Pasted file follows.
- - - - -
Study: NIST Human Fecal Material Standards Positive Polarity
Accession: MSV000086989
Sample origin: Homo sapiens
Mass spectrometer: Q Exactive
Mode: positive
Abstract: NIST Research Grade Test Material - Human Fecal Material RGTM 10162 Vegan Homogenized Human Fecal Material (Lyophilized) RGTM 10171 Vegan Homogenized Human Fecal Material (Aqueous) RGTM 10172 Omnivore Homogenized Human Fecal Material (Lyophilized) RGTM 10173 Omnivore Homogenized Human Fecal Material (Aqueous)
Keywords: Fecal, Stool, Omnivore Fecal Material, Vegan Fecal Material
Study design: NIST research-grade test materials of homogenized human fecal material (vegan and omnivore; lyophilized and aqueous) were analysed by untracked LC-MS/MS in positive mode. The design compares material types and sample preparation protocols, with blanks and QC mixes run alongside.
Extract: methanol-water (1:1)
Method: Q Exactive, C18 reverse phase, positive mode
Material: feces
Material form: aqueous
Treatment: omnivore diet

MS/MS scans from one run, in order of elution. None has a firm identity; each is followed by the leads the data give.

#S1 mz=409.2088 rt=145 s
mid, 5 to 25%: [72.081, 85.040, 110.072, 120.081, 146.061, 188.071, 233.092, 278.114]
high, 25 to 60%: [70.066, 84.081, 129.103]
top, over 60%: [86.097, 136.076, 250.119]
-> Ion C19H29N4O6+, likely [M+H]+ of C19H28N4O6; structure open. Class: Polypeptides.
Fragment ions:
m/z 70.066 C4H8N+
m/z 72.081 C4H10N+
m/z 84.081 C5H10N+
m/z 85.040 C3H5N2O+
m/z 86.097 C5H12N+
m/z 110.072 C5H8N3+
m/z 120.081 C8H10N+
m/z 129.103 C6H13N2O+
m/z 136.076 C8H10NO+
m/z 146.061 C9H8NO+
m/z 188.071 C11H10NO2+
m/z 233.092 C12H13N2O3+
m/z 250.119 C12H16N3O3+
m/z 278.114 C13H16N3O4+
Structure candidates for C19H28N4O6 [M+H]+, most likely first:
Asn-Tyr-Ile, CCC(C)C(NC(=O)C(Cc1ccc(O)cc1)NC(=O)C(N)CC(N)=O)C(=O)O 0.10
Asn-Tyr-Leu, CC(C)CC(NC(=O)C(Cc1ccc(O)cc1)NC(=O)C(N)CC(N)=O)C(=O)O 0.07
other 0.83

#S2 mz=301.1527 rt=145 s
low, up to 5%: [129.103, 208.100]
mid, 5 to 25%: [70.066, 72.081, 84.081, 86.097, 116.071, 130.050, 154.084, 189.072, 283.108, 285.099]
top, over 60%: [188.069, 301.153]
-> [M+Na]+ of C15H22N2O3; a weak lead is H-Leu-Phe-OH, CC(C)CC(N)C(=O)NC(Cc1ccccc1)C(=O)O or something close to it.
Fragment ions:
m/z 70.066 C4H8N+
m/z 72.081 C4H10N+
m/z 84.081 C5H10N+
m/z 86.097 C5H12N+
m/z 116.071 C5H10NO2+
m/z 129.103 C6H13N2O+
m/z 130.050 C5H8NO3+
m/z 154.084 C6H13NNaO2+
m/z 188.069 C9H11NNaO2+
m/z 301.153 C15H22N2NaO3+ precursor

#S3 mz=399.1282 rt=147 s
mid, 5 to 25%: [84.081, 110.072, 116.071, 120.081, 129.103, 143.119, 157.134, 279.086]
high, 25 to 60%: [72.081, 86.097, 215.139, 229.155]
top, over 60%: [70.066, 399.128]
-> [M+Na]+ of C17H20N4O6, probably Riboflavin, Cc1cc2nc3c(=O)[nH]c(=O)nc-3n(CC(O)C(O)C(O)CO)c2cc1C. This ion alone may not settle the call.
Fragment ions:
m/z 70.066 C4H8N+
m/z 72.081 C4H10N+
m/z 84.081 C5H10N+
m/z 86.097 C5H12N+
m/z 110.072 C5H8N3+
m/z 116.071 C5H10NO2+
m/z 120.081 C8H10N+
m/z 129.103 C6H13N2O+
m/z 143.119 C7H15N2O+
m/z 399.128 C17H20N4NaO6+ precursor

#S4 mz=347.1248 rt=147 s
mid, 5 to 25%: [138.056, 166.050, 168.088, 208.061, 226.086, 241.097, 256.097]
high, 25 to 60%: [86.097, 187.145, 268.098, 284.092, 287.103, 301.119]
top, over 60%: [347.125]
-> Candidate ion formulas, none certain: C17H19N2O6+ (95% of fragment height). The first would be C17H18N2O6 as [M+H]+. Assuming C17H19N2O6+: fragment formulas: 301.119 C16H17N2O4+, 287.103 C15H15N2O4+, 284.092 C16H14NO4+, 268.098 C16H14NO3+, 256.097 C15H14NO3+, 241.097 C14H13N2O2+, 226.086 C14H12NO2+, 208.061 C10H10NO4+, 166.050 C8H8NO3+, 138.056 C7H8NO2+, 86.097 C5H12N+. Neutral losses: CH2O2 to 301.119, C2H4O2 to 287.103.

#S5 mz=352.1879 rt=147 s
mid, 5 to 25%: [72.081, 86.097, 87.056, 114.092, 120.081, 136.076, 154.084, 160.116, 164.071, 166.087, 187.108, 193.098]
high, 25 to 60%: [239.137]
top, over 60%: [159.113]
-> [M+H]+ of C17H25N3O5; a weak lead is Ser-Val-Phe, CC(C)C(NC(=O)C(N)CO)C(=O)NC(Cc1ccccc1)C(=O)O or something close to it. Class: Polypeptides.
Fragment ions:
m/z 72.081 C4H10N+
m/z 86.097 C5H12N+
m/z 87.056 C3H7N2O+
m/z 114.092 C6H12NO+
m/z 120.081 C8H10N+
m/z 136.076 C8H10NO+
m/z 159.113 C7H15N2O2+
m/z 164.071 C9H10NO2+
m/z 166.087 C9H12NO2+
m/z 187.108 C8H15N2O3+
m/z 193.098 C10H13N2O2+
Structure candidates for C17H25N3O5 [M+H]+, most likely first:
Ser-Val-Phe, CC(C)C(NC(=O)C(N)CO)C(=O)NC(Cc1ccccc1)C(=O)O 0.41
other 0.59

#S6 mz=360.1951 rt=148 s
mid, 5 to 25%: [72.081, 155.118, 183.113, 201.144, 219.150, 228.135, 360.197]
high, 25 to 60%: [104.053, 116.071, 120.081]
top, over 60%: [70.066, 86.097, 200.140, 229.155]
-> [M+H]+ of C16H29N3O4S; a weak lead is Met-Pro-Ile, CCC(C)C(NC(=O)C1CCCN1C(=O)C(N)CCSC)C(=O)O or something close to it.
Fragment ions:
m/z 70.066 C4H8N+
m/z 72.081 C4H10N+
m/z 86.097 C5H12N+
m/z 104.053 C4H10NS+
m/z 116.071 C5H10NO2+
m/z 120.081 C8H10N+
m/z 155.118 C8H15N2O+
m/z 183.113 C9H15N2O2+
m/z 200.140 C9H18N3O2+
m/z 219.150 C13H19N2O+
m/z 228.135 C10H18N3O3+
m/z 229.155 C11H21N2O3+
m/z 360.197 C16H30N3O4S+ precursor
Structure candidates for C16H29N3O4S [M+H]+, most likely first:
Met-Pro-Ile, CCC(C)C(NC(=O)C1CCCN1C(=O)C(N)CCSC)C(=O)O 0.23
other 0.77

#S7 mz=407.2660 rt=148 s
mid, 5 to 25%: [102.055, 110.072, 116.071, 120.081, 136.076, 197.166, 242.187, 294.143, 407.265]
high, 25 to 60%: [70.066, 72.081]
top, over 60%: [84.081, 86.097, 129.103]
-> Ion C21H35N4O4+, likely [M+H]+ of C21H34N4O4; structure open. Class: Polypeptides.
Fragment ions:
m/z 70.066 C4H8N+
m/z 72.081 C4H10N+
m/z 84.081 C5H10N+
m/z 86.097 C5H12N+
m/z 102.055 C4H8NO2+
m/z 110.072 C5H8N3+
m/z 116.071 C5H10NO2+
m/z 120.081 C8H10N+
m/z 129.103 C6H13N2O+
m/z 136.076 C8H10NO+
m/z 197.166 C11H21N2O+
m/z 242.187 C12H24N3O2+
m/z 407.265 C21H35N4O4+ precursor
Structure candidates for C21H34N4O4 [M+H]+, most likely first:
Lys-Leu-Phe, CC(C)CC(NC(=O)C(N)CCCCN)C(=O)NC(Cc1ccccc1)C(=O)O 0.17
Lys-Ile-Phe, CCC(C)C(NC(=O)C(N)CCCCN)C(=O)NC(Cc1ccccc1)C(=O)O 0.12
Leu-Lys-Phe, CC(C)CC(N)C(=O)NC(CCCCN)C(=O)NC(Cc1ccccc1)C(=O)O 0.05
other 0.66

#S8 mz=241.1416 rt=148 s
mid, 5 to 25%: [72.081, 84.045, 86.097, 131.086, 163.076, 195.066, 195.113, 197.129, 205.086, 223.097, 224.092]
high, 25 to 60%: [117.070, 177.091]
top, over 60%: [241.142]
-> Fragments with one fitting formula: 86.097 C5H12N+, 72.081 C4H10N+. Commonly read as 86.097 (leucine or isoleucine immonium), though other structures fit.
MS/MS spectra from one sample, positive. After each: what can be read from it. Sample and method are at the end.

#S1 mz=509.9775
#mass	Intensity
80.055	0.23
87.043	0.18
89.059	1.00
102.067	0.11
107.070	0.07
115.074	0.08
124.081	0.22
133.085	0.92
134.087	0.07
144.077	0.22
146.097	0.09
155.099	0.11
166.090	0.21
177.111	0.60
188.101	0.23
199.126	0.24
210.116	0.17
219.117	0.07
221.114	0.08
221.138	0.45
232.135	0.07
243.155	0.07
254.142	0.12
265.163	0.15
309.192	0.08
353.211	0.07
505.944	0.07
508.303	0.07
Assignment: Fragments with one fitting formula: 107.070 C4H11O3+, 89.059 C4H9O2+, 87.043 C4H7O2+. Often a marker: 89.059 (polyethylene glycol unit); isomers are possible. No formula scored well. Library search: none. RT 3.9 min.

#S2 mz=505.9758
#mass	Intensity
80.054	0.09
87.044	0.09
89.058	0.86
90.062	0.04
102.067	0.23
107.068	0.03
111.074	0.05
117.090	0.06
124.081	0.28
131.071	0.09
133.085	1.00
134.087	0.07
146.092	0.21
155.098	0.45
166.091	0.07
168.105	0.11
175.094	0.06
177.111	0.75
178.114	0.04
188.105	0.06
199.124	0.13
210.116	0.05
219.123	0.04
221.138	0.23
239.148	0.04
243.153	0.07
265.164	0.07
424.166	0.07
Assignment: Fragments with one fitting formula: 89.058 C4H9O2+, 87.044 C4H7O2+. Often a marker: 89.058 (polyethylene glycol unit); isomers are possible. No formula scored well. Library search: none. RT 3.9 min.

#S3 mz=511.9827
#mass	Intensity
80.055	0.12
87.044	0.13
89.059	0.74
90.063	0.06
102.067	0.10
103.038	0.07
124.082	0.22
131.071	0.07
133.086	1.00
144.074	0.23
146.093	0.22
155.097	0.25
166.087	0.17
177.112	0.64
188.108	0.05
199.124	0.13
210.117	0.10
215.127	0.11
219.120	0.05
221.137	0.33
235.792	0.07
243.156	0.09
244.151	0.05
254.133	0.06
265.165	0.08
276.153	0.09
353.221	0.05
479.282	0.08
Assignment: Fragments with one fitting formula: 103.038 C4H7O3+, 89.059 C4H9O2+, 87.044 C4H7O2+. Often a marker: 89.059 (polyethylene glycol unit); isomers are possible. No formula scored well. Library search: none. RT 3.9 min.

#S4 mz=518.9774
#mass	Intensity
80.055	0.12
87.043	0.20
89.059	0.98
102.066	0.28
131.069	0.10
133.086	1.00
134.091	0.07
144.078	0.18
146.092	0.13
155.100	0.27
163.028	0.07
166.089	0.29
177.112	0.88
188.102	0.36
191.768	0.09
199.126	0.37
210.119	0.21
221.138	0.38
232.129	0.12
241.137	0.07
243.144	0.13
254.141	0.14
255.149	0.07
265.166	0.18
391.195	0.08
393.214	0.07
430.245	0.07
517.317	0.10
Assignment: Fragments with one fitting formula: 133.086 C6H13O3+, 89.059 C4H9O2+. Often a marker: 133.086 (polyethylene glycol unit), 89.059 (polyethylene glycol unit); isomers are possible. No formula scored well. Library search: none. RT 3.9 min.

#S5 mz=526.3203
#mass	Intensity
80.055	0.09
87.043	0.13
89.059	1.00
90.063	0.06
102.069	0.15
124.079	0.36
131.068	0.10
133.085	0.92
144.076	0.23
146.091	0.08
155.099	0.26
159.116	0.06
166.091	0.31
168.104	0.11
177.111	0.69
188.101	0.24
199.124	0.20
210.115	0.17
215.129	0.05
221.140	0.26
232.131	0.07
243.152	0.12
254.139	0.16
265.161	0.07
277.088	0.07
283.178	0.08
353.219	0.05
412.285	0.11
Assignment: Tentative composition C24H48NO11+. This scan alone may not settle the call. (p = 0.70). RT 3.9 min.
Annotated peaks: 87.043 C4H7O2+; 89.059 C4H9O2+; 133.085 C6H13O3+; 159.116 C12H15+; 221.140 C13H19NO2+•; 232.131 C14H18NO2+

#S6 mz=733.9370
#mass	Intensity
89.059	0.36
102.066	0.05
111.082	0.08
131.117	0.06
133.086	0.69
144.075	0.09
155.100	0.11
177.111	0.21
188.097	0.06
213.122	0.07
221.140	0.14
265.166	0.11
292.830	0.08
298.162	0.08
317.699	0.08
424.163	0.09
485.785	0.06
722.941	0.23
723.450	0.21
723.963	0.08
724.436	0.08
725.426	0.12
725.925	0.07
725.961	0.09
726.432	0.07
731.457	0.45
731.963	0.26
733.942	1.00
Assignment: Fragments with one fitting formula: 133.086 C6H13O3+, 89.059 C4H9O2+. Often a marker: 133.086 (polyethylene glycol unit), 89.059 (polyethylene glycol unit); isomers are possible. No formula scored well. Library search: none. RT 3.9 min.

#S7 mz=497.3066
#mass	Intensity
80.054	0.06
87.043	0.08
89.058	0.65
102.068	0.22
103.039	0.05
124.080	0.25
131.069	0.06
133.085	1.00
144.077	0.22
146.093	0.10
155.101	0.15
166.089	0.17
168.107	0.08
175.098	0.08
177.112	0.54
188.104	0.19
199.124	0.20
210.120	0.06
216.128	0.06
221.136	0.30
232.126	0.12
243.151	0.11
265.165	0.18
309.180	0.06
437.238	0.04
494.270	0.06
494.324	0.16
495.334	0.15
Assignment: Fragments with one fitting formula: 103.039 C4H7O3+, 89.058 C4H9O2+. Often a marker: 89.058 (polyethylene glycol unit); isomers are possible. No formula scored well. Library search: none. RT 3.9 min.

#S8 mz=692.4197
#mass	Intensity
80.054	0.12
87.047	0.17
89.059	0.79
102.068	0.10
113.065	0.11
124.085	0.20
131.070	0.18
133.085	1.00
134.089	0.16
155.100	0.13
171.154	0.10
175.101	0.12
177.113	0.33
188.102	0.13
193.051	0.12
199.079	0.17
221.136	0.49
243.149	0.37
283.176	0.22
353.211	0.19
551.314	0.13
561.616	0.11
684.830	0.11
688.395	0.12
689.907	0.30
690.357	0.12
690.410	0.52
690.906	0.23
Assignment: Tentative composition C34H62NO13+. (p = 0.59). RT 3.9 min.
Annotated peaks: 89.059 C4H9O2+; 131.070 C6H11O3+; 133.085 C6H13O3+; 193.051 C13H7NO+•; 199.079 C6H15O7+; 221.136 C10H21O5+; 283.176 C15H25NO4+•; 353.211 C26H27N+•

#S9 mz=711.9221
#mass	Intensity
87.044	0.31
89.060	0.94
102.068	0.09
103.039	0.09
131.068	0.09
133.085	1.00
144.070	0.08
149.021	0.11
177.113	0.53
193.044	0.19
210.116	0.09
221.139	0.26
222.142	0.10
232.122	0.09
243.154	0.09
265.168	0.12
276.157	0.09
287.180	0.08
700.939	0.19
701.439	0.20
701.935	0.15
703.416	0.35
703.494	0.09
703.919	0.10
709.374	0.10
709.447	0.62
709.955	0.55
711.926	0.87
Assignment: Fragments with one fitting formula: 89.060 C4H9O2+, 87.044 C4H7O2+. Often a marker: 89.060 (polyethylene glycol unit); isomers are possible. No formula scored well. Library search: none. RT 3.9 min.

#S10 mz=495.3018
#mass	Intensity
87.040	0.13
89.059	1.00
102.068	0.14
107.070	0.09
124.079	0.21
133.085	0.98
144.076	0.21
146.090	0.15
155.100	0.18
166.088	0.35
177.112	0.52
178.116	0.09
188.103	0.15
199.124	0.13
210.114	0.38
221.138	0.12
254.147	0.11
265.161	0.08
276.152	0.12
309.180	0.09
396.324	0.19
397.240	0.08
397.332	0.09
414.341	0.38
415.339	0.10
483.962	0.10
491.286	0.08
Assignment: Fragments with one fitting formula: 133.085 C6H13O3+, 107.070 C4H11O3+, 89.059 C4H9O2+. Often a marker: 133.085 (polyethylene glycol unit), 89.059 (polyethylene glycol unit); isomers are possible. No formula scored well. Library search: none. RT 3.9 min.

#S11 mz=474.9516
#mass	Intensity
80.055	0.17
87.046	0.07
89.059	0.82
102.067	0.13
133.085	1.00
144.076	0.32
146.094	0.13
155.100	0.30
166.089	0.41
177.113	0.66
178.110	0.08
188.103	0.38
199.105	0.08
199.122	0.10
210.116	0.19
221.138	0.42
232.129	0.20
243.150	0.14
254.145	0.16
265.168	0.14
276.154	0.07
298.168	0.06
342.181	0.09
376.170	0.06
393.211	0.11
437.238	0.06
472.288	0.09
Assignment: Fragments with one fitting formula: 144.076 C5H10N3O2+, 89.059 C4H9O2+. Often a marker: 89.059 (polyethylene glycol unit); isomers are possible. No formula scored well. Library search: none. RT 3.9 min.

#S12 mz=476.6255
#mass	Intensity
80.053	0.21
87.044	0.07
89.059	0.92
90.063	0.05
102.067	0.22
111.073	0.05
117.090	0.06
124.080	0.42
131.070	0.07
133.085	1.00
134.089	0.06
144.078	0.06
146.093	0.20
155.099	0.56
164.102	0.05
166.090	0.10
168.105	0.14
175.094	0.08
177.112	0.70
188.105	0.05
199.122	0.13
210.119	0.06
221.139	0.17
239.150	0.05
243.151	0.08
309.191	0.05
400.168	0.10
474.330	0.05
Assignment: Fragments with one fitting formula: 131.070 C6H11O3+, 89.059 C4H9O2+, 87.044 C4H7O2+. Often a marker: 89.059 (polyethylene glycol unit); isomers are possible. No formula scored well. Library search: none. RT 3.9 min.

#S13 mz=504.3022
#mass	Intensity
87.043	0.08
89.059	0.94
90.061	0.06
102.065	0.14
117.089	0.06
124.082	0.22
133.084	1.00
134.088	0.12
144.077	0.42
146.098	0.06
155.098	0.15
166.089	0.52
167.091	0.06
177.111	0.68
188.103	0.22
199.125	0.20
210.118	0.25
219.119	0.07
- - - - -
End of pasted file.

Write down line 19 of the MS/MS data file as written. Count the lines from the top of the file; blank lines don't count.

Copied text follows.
-> Ion C19H29N4O6+, likely [M+H]+ of C19H28N4O6; structure open. Class: Polypeptides.